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"With drugs?" the dispatcher asks.
"Yeah," the officer answers.
At the station, Schliskey's report says Tuan continued to resist and struggle and was placed into a restraint chair. "It took approximately five or six officers to hold [Tuan] until we could get him seated in the restraint chair and his feet and legs secured in the chair's soft restraints," Schliskey reported. Gensler returned for a second evaluation. Based on Tuan's claim that he had smoked a "dipped" joint, Gensler felt even more certain that Tuan was operating under the influence of PCP.
Gensler's analysis may have led police to act cautiously around Tuan. But it was based in part on the misconception that PCP is the only drug that creative drug users dip. In fact, Uchimura explained, dipping "is a very, very potent way of delivering cocaine. [Users] take a solution and stick it right into the cigarette or whatever the joint is."
During his time in the Westminster Jail drunk tank, Tuan was monitored by Schliskey. Bruce D. Praet, an attorney representing the police department, explained that "during detoxification . . . individuals are generally checked every 15 minutes. In this case, [Tuan] was only at the Westminster PD for a relatively brief period during which he was never left unattended."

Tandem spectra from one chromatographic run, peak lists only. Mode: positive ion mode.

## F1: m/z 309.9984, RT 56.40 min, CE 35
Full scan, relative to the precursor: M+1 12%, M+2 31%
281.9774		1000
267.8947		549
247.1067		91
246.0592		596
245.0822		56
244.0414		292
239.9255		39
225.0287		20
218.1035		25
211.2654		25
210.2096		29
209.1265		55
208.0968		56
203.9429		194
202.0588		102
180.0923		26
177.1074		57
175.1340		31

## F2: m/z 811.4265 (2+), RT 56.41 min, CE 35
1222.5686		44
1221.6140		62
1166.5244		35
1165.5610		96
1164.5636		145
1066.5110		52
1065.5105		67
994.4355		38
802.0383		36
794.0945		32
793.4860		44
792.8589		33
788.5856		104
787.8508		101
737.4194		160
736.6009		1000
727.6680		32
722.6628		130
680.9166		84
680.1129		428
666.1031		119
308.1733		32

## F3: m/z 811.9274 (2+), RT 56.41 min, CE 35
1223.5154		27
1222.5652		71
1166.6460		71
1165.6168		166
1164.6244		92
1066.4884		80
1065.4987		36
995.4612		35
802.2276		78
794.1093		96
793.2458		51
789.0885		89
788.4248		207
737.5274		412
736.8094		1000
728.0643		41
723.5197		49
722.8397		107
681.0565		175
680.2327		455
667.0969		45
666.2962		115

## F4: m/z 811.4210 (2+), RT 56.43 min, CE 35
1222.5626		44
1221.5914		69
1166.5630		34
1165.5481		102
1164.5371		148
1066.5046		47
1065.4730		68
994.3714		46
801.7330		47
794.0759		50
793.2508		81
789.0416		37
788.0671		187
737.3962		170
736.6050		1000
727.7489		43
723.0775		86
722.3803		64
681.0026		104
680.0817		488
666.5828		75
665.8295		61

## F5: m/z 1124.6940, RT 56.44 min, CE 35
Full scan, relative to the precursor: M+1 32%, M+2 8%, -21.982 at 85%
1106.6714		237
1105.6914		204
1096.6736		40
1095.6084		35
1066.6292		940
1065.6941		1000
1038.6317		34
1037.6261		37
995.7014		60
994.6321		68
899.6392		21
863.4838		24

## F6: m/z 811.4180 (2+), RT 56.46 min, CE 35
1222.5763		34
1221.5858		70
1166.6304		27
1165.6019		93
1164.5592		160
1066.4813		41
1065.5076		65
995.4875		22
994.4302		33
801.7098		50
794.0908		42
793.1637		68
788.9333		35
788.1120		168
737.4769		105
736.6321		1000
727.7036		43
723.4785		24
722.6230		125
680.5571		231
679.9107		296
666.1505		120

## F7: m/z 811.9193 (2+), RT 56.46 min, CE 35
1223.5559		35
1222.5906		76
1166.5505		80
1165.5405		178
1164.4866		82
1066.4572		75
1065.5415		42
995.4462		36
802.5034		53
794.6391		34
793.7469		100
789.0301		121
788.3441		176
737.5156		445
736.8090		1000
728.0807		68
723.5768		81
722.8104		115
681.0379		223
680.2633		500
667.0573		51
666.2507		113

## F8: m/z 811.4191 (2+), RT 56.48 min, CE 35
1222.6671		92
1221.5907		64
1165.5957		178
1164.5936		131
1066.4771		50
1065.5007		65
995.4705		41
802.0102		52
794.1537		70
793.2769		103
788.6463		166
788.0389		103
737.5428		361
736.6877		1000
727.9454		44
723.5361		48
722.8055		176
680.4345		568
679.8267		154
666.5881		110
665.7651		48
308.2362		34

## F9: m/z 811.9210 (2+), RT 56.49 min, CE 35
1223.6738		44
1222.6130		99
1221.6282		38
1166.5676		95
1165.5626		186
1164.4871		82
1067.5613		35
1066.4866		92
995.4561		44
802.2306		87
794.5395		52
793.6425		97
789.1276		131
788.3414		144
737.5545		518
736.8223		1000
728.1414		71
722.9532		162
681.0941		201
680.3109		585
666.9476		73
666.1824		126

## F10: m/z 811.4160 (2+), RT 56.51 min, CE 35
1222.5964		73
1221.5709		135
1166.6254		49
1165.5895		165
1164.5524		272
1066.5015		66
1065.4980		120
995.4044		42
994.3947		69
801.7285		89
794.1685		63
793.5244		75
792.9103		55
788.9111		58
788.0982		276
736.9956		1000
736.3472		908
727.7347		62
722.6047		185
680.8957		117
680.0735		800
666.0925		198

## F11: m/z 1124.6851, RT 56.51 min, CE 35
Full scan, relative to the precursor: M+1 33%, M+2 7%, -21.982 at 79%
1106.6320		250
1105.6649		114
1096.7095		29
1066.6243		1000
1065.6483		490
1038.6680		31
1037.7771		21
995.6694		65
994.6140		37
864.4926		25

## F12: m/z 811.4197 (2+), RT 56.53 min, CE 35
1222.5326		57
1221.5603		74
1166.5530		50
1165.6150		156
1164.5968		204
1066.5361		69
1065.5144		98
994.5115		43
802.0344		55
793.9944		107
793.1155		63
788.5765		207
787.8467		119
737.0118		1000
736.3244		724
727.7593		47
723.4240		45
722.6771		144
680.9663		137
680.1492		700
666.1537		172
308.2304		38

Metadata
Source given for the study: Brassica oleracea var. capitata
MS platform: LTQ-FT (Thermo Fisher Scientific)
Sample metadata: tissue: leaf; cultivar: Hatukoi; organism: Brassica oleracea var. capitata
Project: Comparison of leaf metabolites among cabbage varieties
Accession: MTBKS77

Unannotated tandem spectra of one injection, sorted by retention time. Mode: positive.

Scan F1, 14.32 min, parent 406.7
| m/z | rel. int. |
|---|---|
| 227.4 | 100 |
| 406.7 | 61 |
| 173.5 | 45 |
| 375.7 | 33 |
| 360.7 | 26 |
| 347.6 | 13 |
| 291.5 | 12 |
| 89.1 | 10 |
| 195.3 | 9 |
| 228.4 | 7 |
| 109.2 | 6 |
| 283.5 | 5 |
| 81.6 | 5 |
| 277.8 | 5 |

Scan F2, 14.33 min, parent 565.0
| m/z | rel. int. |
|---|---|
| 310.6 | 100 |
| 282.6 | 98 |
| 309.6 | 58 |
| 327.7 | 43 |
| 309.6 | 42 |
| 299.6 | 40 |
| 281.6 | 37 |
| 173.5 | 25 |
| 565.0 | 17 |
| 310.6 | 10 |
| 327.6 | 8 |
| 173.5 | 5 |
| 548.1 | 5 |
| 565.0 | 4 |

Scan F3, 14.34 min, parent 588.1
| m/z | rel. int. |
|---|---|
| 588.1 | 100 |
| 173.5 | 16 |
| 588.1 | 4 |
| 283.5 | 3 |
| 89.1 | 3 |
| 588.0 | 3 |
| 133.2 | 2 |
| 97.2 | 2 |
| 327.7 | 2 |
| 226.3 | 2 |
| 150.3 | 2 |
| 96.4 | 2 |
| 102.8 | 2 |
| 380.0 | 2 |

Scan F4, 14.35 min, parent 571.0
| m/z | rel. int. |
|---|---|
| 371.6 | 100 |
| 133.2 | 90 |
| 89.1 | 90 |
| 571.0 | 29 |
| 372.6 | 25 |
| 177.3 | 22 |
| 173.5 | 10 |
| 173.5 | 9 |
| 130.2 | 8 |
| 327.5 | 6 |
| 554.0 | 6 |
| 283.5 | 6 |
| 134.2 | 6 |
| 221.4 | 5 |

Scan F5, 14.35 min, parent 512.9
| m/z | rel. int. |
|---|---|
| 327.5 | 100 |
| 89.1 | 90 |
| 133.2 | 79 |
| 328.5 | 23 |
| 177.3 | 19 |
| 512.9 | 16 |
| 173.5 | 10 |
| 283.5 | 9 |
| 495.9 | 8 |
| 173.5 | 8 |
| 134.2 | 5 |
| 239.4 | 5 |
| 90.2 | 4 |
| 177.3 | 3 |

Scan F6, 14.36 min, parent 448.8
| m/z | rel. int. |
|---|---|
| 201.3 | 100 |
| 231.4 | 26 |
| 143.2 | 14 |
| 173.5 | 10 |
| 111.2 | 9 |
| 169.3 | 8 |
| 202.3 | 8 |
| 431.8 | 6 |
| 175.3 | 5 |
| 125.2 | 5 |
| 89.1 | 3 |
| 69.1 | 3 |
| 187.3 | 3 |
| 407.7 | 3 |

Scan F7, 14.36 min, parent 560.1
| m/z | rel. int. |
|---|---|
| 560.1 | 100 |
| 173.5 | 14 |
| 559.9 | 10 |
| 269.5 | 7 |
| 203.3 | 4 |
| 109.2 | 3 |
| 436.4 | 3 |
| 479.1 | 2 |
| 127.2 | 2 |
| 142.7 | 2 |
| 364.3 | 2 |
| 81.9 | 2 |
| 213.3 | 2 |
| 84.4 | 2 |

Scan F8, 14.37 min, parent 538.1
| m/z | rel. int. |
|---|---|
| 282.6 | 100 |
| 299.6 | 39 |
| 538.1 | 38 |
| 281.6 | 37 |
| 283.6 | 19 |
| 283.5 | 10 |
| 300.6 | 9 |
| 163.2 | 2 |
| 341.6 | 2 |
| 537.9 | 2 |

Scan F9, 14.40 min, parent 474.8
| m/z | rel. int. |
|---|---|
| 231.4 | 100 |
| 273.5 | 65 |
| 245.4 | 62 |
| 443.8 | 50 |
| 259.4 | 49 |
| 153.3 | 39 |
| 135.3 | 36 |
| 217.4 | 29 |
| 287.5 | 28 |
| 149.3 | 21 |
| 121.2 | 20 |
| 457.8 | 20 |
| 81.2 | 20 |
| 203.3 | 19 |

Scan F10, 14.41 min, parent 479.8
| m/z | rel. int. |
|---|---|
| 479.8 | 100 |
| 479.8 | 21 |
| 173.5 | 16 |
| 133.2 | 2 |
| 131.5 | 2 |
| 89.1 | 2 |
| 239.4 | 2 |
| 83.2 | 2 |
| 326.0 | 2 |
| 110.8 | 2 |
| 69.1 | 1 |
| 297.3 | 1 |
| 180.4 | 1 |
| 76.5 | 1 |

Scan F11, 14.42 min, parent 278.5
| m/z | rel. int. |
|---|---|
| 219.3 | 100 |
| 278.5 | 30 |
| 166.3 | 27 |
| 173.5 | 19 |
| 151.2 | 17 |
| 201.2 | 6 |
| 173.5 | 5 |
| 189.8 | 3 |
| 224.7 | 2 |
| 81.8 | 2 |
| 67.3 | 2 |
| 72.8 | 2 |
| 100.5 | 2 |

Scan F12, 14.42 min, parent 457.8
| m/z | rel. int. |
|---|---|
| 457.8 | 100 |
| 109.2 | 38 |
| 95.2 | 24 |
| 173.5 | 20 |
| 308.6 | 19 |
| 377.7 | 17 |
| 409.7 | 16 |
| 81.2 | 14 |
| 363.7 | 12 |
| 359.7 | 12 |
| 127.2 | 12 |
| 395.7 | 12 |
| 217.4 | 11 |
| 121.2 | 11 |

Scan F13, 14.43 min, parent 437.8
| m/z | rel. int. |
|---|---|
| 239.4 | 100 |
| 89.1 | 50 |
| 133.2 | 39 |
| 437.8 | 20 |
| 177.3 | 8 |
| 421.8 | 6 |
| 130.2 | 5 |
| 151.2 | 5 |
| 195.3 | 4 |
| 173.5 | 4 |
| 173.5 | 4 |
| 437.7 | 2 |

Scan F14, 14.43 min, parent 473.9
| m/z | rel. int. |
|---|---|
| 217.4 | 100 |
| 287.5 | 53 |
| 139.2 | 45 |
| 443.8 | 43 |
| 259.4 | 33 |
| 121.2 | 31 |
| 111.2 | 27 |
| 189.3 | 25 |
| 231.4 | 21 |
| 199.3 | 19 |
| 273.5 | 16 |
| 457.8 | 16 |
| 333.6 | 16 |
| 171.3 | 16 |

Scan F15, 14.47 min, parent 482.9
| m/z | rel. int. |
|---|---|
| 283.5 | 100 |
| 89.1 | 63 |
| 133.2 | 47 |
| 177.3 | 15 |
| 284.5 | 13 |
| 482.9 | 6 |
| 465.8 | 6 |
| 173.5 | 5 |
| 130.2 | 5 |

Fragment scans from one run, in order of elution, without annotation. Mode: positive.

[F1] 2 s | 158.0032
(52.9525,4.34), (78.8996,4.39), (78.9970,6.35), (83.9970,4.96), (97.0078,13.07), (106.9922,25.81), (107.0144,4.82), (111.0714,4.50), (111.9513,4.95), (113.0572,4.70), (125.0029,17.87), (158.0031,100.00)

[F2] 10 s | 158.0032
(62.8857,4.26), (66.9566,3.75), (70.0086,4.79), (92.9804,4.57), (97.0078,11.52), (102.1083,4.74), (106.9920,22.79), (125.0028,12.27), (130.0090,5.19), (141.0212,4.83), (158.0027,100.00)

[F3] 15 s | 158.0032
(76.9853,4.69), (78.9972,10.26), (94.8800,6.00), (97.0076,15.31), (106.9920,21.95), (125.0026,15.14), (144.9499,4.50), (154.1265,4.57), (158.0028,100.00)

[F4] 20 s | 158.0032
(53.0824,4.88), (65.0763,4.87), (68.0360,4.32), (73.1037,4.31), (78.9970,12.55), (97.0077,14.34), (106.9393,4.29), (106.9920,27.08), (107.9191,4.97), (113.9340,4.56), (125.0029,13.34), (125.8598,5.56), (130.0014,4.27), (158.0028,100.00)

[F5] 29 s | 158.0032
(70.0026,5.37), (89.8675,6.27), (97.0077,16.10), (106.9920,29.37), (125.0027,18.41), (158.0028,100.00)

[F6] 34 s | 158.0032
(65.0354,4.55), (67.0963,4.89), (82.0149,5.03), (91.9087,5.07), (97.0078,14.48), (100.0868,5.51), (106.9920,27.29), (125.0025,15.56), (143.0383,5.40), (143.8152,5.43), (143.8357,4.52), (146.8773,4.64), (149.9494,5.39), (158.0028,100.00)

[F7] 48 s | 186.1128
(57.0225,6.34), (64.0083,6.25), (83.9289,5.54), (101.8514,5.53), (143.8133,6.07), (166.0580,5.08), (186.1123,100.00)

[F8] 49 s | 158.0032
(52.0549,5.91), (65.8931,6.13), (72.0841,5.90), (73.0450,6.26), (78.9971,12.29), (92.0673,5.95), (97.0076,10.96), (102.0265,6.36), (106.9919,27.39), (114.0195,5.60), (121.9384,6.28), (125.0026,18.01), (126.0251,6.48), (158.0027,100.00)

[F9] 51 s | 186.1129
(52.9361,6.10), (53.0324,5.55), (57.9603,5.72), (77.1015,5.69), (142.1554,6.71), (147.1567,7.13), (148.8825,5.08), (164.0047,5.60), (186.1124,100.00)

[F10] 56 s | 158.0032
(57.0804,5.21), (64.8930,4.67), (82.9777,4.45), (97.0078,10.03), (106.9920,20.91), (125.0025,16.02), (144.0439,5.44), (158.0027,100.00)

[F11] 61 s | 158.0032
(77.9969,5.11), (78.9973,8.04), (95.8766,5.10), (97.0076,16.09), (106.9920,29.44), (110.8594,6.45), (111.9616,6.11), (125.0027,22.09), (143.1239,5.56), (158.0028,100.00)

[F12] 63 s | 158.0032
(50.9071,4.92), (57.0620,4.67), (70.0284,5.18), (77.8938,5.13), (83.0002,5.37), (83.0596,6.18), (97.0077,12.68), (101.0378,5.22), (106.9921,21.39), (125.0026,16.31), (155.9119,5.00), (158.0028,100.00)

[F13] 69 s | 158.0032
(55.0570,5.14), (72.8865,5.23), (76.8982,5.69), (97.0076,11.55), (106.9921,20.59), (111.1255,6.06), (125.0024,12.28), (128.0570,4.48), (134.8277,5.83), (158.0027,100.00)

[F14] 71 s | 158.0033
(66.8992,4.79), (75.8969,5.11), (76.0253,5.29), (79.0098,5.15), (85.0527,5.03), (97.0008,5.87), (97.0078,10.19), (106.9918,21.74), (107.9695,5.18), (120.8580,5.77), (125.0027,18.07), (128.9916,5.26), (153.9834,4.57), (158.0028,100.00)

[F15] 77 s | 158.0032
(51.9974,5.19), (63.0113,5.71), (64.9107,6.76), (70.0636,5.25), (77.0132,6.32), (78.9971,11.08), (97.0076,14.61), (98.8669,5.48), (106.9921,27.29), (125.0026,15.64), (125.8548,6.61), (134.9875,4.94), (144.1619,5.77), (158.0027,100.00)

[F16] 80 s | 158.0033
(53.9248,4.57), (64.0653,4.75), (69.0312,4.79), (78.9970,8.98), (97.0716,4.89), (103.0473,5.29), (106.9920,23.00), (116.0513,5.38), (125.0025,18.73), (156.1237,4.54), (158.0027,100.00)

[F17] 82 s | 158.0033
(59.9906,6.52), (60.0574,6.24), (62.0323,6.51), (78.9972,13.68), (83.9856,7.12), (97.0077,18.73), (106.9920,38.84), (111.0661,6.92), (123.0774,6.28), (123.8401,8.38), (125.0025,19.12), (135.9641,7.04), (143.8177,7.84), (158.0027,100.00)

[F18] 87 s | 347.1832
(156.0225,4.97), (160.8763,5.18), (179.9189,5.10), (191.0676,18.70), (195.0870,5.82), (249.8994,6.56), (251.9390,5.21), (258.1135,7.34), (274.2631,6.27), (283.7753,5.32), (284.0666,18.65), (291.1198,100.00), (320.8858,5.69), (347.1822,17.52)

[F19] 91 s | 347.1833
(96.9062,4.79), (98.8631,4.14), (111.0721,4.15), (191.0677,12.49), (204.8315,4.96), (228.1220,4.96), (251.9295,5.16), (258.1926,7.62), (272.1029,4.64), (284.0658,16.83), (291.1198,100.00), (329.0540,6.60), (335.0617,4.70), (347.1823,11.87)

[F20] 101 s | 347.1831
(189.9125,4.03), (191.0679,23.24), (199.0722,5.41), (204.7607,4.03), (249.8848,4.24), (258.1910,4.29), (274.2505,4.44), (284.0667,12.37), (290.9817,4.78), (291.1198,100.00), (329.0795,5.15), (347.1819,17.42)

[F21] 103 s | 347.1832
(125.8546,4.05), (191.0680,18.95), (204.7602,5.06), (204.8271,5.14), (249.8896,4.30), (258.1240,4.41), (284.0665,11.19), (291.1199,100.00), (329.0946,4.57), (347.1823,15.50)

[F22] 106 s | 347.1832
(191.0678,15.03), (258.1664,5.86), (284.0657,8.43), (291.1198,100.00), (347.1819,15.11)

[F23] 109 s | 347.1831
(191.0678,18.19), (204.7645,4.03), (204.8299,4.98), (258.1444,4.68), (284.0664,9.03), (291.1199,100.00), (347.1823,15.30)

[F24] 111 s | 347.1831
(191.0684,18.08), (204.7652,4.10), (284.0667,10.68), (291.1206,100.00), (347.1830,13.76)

Praet acknowledged that "it is generally recommended that an officer have a combative arrestee suspected of being under the influence of drugs examined by paramedics." But police didn't call for paramedics until 12:35 a.m. on Oct. 11, when Tuan's physical condition began to deteriorate rapidly. According to his report, Schliskey observed that Tuan was warm to the touch, sweating and had a high pulse rate. Paramedics reportedly found Tuan "seizing" "in restraints" and ordered him moved to Huntington Beach Medical Center. Already overdosing, Tuan's heart rate may have rocketed to 300 beats per minute, Uchimura says. It's little surprise, then, that on his way to the hospital, Tuan went into cardiac arrest.
By the time Tuan arrived at the hospital at 1:05 a.m., he was unconscious. Examiners determined that his airway was blocked, that he had lost and regained consciousness several times and had suffered recurrent seizures, and that he had fluid in his lungs, which is evidence of severe oxygen deprivation and a sign of illicit drug use.
The coroner's investigation found that Tuan's death on Oct. 17 was accidental and due to "acute cocaine intoxication." According to a forensic scientist, concentrations of cocaine found in his blood were consistent with other reported fatal cases.
But Uchimura says, "I think in cases such as that, when there's some certainty [of drug abuse], the error should be on the side of taking [the patient] to the hospital, just in case."
In a prepared statement a week after their son's death, Tuan's family said, "If paramedics and officers on scene rushed Tuan to the hospital as repeatedly requested by our family, our son might have lived."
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